Table_1_The Wolf From Dmanisi and Augmented Reality: Review, Implications, and Opportunities.XLSX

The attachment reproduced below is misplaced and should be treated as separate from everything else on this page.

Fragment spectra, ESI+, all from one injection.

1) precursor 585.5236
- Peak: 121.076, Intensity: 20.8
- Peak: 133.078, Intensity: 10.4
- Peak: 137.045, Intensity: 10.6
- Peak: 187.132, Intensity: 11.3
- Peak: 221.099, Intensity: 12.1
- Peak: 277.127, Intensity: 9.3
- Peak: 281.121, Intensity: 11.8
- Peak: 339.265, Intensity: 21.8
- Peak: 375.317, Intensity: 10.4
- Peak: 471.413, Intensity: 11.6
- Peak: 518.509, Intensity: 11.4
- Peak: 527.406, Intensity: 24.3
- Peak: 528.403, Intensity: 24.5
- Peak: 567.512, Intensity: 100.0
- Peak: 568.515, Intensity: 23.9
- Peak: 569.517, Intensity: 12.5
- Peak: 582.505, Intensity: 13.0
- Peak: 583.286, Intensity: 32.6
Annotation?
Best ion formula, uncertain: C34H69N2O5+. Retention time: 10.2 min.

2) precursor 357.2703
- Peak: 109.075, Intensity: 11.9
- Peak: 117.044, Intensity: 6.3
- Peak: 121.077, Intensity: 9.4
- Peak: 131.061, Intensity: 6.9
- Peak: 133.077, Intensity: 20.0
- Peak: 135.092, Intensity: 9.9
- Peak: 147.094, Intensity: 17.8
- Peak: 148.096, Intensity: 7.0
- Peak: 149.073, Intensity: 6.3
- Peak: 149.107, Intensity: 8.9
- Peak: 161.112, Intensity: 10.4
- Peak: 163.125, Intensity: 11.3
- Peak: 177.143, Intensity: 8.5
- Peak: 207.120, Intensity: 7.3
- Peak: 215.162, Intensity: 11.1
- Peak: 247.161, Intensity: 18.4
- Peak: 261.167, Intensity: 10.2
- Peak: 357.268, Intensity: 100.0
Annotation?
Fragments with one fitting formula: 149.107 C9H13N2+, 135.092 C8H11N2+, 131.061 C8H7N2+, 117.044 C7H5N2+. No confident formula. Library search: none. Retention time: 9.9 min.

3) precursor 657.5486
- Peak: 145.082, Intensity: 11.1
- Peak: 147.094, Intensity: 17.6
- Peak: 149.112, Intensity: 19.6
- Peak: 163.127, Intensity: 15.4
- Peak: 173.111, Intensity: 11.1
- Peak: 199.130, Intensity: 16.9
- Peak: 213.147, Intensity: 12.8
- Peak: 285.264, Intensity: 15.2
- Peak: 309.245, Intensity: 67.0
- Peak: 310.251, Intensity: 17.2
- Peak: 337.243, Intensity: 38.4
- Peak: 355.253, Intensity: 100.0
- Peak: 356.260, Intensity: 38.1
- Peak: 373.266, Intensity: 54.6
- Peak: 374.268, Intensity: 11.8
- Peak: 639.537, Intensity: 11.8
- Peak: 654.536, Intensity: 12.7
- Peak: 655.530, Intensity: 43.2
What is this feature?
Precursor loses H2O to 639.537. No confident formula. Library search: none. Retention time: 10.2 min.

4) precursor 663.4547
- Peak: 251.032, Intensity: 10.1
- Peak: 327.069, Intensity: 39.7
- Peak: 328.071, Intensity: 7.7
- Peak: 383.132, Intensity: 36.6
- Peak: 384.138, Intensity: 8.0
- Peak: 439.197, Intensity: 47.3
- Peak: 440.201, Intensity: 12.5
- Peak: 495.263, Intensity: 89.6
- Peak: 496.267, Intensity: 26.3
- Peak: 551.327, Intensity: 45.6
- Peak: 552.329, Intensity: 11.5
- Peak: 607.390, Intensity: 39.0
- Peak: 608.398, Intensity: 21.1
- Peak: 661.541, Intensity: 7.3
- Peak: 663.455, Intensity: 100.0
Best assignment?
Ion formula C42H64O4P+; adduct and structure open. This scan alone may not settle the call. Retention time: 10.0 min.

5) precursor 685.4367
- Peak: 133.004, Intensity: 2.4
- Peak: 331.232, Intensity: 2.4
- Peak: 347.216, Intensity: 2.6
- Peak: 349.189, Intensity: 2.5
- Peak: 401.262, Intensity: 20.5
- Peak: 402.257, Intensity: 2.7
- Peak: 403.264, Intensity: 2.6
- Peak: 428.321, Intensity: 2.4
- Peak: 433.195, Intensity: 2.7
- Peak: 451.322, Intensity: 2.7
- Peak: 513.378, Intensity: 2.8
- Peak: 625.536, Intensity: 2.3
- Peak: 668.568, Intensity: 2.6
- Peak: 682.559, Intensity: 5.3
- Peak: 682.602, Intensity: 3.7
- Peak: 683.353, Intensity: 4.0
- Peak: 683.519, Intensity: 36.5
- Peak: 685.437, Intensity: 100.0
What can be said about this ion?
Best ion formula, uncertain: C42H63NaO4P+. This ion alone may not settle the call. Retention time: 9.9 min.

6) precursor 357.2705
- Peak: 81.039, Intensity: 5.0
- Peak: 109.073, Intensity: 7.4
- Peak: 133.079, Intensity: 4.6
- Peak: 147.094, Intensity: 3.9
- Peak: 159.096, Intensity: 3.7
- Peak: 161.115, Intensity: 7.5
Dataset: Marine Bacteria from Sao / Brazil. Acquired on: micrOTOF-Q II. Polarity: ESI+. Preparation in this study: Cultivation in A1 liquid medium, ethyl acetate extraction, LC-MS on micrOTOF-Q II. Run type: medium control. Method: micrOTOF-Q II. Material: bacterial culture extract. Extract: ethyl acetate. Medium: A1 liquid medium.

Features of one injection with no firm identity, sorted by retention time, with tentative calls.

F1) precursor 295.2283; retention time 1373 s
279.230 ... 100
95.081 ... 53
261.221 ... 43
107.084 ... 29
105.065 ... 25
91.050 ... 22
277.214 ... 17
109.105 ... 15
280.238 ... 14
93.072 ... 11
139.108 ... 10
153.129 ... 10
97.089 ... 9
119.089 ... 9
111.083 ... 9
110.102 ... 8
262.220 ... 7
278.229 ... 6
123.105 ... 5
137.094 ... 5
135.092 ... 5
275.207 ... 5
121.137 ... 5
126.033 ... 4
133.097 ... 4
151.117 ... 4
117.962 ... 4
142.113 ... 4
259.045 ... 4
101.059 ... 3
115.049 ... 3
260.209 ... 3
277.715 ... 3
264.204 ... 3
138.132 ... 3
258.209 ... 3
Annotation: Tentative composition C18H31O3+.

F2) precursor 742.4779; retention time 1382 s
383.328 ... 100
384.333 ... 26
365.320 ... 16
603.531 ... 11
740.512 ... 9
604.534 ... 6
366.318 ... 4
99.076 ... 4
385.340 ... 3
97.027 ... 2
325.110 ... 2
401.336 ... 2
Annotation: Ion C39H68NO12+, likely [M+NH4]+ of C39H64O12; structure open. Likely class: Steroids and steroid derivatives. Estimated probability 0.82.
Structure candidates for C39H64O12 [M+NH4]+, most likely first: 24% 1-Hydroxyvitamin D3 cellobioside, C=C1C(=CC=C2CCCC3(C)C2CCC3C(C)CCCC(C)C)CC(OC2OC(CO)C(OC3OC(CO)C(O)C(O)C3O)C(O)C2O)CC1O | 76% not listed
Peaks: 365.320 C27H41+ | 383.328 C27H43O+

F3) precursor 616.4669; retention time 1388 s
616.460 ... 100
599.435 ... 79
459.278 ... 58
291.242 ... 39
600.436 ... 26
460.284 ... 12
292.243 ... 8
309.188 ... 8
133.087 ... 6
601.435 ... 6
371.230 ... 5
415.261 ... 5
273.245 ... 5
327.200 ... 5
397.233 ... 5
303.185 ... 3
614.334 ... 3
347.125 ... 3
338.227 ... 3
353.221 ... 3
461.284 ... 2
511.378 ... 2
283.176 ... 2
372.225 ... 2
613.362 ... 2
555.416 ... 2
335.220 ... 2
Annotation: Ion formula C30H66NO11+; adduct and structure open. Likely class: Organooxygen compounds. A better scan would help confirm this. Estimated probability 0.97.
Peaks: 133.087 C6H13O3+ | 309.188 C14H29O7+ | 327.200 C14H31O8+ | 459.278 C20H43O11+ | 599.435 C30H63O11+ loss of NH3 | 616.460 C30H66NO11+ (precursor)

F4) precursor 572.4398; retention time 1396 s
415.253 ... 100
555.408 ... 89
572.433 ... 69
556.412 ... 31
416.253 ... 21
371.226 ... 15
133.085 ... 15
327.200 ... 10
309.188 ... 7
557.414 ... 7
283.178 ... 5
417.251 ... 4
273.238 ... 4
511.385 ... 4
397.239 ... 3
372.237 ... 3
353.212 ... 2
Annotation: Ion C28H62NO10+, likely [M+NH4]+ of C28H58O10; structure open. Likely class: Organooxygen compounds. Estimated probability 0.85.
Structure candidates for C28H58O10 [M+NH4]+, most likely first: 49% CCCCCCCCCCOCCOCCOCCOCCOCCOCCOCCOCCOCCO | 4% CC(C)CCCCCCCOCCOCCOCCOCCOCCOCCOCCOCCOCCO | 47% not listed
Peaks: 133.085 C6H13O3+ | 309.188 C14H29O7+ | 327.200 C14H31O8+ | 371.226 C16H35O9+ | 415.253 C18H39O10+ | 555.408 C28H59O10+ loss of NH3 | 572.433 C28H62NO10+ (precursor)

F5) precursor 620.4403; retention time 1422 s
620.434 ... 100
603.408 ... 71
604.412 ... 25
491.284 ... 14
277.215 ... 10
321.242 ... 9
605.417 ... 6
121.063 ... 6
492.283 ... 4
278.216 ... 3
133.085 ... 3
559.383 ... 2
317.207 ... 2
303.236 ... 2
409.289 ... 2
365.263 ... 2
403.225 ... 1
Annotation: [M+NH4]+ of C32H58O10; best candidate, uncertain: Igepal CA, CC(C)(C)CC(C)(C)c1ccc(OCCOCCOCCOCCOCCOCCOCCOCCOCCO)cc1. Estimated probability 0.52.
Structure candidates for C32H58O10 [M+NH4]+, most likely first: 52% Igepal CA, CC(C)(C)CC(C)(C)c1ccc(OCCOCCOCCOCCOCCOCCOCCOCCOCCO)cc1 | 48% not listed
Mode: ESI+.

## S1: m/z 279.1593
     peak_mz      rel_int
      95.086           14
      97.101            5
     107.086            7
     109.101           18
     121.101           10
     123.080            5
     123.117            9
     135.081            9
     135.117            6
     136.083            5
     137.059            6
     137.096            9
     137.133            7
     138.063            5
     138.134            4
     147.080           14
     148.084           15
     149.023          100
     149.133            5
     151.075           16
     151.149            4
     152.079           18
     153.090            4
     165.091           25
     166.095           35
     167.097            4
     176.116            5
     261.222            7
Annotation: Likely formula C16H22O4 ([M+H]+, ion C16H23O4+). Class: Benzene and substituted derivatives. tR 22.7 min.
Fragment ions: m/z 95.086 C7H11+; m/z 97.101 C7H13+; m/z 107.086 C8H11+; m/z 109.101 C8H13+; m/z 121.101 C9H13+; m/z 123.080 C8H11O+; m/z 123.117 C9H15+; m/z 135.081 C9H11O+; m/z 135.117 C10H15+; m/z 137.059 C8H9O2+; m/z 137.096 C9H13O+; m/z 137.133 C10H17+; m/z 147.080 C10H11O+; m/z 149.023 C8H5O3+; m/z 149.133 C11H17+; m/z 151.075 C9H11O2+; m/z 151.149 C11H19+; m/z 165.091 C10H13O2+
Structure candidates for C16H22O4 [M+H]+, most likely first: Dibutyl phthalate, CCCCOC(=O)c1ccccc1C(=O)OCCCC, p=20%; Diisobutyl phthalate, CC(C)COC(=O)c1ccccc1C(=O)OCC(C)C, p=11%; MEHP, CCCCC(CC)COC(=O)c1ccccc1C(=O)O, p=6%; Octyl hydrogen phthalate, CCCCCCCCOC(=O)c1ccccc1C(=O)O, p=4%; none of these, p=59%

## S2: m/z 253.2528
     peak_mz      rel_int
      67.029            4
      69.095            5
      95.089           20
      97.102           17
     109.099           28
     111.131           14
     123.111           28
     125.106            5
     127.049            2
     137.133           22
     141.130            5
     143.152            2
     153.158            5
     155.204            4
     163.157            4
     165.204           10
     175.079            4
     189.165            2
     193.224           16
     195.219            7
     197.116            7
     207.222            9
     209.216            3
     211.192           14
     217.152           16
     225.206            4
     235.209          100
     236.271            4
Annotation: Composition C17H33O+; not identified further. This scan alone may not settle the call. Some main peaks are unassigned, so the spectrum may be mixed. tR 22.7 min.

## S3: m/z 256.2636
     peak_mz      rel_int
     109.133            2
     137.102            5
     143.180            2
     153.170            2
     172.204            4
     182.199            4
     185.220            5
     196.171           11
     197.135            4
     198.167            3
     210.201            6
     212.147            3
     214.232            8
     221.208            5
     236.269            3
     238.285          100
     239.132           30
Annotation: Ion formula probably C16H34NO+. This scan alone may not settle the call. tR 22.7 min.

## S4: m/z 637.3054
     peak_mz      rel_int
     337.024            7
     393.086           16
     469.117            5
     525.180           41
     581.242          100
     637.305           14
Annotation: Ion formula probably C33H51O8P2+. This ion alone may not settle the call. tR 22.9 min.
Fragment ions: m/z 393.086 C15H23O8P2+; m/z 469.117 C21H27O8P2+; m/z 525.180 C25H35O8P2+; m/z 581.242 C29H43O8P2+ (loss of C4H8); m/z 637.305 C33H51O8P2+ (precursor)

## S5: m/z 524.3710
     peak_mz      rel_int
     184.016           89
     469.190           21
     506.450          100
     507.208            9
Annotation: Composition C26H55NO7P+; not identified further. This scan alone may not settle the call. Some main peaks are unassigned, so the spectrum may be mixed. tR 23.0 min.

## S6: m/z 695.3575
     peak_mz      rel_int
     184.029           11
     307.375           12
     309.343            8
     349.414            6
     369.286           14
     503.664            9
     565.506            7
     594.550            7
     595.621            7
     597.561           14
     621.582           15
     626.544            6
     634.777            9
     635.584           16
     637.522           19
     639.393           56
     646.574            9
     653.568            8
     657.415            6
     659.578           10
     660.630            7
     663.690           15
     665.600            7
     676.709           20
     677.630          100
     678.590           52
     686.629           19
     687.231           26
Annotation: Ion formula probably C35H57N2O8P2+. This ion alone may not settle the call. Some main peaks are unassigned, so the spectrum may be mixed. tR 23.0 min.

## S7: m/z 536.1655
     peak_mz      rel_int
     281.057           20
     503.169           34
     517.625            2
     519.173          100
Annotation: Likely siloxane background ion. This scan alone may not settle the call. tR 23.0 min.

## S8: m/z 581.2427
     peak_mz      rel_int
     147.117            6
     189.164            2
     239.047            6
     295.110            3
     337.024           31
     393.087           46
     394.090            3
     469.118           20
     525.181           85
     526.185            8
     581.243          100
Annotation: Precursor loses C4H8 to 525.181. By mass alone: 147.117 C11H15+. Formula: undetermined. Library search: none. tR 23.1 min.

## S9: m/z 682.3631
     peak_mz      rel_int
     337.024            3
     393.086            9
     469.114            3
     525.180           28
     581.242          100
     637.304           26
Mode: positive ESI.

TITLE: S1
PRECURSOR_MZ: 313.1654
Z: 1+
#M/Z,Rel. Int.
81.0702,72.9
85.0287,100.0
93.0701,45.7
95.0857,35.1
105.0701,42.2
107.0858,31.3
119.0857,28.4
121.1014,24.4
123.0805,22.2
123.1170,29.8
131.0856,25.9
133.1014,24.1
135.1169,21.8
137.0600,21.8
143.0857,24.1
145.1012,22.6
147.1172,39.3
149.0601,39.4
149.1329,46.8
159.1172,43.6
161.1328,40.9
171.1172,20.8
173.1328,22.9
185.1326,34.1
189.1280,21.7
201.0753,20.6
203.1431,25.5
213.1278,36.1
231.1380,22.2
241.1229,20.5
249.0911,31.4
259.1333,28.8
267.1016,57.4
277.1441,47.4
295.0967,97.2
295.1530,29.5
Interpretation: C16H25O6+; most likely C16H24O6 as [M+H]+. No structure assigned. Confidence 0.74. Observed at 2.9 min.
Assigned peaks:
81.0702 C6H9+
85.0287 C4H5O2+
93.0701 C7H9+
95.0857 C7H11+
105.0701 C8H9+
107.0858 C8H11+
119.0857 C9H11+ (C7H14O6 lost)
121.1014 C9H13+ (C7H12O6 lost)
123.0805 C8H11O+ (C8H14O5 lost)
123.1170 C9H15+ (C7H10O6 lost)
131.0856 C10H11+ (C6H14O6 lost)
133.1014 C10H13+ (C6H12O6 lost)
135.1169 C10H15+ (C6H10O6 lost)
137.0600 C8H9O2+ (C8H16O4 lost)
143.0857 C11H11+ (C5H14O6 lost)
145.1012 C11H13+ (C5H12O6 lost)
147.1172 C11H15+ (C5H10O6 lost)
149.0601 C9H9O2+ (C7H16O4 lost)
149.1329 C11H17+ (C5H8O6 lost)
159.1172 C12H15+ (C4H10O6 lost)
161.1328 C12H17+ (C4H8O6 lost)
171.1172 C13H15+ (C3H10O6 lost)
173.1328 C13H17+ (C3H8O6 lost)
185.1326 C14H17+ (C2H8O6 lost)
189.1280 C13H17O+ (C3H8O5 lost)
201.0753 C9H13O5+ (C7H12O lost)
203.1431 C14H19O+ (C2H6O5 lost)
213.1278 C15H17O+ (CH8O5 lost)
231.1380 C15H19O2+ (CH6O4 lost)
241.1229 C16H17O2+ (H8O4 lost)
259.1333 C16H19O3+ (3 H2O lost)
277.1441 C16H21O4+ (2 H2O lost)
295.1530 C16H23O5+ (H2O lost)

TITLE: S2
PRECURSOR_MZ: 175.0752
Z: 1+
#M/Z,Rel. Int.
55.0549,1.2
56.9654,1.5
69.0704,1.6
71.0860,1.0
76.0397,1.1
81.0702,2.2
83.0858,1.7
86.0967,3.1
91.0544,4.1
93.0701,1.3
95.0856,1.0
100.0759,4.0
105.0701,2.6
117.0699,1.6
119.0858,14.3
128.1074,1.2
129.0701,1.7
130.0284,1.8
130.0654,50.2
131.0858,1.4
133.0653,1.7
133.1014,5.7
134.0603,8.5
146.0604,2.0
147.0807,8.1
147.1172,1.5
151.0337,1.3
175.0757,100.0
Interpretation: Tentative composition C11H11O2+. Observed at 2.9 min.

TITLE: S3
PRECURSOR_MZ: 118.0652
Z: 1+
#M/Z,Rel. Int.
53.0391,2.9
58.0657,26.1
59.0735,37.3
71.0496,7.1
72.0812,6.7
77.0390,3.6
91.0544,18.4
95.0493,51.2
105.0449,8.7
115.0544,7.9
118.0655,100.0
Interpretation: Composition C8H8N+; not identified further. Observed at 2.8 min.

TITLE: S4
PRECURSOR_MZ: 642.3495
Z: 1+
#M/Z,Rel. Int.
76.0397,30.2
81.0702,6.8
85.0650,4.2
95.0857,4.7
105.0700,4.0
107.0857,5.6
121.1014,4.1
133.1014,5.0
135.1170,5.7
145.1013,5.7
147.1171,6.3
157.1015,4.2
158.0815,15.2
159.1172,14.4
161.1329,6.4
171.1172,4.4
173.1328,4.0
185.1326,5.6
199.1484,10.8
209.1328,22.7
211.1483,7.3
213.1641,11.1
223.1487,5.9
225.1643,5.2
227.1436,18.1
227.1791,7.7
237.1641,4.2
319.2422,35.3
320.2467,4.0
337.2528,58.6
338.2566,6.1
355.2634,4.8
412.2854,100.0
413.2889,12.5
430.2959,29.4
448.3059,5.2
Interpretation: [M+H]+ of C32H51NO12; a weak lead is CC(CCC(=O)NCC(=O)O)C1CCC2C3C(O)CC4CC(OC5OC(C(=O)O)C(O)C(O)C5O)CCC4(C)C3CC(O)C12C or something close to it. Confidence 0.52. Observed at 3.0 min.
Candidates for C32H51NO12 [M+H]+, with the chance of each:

In the complex scenario of Plio–Pleistocene mammalian faunal turnovers, recent research on canids has revealed an increasingly higher number of species than previously thought. In this framework, Georgia had a key role in the biogeographic dispersion of fauna from/to Asia, Africa, and Europe. Historically attributed to Canis etruscus, the rich Canis material recovered from Dmanisi possesses certain peculiar cranial and dentognathic features, which cannot be regarded only as intraspecific variability. We revealed closer similarities between the Dmanisi wolf and the younger European Canis mosbachensis, rather than with other Early Pleistocene canids as C. etruscus and Canis arnensis. The discovery of a Canis borjgali sp. nov. in Dmanisi, with characteristics close to those of C. mosbachensis, changes radically the idea of Canis lupus evolution as it is conveyed today, invalidating the paradigm C. etruscus–C. mosbachensis–C. lupus lineage. Furthermore, the geographic position of Dmanisi in the Caucasian area offers interesting insights regarding the Asian canids and their dispersion into Europe and Africa, an aspect still poorly investigated. The exquisite state of preservation of the fossil from Dmanisi combined with novel 3D visualization and a digital imaging technique gives us the opportunity to increase the outreach of the research thanks to user-friendly and free tools. Here, for the first time, we employed augmented reality on a few specimens of C. borjgali sp. nov. through a simple web app. The extraordinary chance offered by these technologies has yet to be implemented in scientific research and dissemination, particularly in paleontology.